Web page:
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5 Things to Know in Montana for July 22

 

July 21, 2014



Your daily look at news, upcoming events and the stories that will be talked about today.

JUDGE TO BE CENSURED OVER RAPE VICTIM COMMENTS:

The Montana Supreme Court on Tuesday will publicly reprimand a judge who gave a lenient sentence to a rapist after suggesting the 14-year-old victim shared some of the responsibility for the crime. District Judge G. Todd Baugh of Billings is scheduled to appear before the court in Helena, where one of the justices will read a censure statement prepared in advance. Baugh will likely have an opportunity to address the court, and the censure will then go into the record, Supreme Court clerk Ed Smith said.

SUSPECTS IN INTERSTATE SHOOTING ARRESTED:

A man and a woman suspected in a shooting on Interstate 90 in western Montana have been arrested in a Seattle motel. The Missoula County Attorney's Office said Monday that 30-year-old Troy Anthony Miller and 34-year-old Katherine Grace Evans were arrested on warrants for attempted deliberate homicide and robbery. Police say a man was shot during a robbery along the highway near Turah on Wednesday night. The man survived, but his name and condition have not been released.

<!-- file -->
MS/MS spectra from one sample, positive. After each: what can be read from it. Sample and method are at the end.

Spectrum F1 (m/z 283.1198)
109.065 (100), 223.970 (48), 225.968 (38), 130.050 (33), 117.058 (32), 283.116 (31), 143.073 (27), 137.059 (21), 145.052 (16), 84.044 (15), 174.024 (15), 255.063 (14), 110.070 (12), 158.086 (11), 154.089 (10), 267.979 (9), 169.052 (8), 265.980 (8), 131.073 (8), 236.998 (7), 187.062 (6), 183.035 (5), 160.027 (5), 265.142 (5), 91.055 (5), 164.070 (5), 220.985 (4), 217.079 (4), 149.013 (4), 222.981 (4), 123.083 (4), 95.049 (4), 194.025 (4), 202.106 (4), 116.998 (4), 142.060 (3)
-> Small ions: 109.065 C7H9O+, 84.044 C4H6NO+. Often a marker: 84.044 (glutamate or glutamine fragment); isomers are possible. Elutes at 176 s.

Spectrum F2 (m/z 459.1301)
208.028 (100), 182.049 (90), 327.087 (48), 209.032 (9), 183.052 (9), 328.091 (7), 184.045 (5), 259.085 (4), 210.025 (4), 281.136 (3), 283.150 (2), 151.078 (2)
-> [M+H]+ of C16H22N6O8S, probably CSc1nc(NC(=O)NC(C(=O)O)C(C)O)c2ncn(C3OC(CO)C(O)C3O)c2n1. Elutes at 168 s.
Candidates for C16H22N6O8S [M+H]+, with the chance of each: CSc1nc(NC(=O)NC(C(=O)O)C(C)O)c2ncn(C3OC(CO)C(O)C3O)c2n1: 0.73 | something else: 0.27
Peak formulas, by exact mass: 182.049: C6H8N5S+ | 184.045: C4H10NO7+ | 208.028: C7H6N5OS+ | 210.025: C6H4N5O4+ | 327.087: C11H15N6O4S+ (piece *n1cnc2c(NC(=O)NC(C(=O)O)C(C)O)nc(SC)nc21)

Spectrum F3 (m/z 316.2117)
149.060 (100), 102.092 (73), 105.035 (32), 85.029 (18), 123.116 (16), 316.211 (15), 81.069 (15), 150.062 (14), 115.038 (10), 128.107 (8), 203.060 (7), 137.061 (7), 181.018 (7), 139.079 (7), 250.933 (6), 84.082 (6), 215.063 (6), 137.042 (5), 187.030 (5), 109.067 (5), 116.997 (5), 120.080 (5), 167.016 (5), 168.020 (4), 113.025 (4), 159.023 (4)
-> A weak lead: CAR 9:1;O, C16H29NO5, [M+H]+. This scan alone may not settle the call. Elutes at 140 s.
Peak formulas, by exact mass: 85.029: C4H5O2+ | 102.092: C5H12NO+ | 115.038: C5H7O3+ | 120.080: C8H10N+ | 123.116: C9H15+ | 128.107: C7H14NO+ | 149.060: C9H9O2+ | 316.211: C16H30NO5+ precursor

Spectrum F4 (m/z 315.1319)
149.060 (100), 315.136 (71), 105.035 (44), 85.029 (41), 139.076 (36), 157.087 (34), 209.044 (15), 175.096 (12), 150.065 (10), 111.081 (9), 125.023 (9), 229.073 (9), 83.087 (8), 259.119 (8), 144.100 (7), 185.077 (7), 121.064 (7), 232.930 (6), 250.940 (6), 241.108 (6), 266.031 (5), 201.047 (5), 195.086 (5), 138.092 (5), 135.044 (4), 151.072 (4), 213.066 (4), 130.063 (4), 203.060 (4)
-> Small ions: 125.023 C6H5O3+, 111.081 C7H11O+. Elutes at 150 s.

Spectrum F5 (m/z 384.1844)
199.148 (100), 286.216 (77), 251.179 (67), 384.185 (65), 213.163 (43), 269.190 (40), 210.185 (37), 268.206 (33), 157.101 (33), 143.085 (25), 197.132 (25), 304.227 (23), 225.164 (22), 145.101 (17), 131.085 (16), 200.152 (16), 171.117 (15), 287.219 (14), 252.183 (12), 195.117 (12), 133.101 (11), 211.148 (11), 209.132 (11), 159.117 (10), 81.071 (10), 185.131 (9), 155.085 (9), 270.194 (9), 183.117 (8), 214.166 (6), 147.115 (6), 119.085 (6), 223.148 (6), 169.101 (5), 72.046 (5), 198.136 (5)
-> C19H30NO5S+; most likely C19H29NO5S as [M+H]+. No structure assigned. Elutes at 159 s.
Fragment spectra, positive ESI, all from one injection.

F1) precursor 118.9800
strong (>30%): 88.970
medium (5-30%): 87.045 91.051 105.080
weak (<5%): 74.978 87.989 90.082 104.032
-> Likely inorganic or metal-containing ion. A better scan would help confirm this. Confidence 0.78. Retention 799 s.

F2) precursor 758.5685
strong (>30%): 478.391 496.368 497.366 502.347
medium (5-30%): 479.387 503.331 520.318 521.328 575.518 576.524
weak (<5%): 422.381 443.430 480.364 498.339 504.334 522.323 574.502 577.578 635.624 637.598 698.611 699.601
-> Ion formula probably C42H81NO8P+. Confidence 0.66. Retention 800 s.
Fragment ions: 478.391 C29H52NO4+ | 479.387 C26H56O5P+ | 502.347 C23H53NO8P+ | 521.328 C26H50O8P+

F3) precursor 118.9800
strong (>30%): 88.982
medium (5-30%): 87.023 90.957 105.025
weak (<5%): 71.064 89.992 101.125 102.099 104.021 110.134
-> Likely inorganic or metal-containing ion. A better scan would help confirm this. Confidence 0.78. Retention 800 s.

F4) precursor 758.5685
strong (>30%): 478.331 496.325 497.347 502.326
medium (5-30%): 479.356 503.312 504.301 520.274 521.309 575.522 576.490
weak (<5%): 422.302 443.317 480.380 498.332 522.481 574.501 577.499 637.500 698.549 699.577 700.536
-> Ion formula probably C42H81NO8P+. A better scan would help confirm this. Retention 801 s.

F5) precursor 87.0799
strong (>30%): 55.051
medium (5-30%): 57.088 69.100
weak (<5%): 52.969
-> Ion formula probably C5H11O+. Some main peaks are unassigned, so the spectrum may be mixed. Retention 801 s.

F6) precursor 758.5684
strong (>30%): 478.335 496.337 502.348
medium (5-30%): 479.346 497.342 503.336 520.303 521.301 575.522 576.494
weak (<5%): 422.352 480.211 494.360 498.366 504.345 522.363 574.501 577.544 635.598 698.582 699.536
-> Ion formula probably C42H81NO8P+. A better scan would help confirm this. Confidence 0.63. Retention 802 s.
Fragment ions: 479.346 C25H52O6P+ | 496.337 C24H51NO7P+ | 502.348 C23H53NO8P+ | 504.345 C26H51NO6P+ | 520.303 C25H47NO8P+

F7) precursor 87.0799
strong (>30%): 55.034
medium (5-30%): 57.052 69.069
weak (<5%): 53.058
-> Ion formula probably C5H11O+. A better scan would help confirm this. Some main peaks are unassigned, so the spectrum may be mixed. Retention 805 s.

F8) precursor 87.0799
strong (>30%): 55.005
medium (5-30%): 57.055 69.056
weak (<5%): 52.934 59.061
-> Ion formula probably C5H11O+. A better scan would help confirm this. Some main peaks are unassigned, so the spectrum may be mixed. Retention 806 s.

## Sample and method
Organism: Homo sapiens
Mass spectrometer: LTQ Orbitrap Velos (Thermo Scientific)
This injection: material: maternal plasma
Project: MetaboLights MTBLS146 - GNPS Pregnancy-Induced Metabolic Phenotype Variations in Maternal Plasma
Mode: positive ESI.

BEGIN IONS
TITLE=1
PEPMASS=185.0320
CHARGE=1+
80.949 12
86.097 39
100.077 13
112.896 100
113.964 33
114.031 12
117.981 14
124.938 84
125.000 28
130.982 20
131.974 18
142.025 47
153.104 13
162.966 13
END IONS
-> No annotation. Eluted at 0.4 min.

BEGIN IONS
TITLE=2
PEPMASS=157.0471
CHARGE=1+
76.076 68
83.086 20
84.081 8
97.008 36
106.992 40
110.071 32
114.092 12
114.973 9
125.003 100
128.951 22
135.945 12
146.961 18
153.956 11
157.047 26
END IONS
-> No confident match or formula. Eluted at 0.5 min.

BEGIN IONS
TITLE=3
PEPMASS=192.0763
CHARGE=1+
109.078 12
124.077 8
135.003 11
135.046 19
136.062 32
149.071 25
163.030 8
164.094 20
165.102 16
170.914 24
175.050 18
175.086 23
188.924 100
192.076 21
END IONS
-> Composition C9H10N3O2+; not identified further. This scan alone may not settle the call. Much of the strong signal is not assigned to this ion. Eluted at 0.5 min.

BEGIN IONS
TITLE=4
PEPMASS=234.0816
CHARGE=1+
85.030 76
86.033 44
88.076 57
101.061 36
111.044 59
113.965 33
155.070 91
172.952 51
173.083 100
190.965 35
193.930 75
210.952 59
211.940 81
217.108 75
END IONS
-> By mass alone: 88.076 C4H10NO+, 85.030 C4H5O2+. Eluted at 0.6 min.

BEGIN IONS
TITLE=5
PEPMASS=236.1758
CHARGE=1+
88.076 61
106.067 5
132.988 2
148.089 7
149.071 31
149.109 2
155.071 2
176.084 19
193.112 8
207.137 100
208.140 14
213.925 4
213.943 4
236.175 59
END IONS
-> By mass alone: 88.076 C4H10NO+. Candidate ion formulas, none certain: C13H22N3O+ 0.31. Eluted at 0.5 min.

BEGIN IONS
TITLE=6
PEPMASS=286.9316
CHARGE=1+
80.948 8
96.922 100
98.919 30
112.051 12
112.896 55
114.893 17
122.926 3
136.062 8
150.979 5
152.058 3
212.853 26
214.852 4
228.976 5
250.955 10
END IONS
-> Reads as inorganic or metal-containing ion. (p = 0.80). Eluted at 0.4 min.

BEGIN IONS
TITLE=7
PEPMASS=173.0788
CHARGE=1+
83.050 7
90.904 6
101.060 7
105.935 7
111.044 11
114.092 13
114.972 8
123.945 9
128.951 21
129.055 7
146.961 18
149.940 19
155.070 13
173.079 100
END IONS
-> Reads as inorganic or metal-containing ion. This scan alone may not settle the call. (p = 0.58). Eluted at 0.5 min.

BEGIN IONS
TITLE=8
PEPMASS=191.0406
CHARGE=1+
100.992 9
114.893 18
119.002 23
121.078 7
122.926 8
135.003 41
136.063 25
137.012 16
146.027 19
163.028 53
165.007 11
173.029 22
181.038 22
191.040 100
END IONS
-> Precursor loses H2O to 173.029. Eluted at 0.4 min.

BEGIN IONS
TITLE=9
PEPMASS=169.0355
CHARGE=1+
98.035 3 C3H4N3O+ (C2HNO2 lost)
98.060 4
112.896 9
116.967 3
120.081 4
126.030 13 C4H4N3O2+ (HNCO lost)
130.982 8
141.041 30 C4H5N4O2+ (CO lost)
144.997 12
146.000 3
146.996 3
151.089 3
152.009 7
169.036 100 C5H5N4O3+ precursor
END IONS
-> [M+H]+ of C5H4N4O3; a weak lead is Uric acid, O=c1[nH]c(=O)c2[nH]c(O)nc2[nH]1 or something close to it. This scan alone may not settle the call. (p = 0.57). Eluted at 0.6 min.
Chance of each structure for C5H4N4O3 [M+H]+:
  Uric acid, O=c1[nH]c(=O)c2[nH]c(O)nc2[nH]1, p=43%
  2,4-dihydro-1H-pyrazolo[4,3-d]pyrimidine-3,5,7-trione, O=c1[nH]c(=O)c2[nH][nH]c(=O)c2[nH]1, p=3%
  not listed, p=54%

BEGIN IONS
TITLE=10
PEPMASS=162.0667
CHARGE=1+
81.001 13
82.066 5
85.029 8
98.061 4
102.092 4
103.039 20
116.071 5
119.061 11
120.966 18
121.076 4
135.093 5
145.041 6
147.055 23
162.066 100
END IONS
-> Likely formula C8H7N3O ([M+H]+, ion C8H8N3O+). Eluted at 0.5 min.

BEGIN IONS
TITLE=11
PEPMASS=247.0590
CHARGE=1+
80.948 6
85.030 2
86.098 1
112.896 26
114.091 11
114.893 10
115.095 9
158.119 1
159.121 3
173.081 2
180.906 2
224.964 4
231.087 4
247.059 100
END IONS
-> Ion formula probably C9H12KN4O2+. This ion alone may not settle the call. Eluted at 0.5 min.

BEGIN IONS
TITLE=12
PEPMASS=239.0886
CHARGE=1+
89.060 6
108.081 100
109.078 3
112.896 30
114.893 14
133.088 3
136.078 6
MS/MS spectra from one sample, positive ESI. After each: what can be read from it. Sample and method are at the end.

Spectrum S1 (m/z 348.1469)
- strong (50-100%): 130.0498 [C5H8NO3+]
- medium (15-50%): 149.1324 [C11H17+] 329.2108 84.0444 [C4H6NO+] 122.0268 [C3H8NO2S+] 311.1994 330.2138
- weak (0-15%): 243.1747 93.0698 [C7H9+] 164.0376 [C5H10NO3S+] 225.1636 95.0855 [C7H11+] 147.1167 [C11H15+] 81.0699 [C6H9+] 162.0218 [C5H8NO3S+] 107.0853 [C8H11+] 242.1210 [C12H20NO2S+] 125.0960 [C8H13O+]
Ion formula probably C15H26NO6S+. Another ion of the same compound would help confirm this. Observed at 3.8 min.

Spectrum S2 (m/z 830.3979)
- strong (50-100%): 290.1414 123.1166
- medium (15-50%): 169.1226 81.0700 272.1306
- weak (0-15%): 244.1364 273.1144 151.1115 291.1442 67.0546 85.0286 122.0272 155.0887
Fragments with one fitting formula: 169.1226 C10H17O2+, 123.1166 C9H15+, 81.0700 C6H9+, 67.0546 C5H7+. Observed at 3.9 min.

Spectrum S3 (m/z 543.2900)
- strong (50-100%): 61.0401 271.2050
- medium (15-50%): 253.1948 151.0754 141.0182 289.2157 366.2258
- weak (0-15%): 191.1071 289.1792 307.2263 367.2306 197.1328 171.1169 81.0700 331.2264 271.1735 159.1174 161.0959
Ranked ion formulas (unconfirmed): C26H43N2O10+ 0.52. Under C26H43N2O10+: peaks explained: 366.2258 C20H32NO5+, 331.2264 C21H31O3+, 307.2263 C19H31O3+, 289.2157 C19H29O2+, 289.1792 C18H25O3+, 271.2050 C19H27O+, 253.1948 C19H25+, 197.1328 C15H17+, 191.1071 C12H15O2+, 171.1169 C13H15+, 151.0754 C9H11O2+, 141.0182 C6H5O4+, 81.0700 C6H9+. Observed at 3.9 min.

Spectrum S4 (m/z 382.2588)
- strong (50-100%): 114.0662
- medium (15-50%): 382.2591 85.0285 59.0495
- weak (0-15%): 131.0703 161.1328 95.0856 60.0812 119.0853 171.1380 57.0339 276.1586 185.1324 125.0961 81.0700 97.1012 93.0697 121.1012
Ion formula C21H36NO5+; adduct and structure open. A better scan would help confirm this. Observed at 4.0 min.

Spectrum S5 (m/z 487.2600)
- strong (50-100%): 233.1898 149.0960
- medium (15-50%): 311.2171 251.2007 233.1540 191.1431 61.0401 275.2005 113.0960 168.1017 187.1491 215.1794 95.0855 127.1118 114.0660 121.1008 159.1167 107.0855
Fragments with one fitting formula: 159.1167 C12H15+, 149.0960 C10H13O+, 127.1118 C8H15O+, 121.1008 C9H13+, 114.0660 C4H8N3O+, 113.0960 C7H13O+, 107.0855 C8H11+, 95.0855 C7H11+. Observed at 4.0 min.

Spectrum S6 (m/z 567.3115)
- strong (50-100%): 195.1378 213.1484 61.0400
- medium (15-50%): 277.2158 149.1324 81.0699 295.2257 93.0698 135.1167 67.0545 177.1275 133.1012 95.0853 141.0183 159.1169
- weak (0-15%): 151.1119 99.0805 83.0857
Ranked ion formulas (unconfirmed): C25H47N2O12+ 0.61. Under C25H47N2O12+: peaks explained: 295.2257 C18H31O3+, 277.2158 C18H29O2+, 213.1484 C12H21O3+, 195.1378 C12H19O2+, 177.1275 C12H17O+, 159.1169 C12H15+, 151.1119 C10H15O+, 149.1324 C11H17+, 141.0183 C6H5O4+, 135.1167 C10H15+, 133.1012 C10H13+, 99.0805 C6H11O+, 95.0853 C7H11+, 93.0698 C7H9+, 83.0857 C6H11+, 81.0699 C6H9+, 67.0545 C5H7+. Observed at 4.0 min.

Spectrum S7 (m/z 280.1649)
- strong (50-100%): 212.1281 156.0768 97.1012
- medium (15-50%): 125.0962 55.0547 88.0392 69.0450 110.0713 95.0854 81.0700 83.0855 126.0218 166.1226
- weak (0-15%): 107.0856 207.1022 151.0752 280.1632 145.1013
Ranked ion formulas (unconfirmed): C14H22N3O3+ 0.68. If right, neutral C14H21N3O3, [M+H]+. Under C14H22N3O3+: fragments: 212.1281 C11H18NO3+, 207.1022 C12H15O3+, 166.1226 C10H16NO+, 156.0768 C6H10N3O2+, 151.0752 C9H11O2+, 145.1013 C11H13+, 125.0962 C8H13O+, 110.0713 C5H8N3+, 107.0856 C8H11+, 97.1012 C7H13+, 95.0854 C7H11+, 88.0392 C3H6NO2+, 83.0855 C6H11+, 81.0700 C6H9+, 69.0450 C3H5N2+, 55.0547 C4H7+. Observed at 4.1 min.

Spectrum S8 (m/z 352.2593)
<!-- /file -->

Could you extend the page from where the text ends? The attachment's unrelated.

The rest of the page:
WOMAN, INFANT SON FOUND IN UTAH:

A woman and her infant son have been found in Utah a month after she fled from a Montana hospital. Police say 29-year-old Michelle Yallup of Anaconda fled with her son after they both tested positive for methamphetamines. Yallup was arrested and charged with endangering the welfare of a child.

FORMER LAWMAKER SENTENCED FOR SELLING UNLICENSED SECURITIES:

A former state lawmaker who pleaded guilty to selling securities in Montana without a license has been given a six-year deferred sentence and ordered to repay his victims the nearly $336,000 they lost. District Judge Mike Menahan sentenced William R. Nooney of Missoula last week in Helena. Nooney was charged last September and pleaded guilty in April.

COURT UPHOLDS DRUG PROGRAM CONFIDENTIALITY:

The Montana Supreme Court says authorities can't file new criminal charges against a person using confidential information obtained in a drug treatment court program. The court ruled that using that information violates the U.S. and Montana constitutions' protections against self-incrimination.

 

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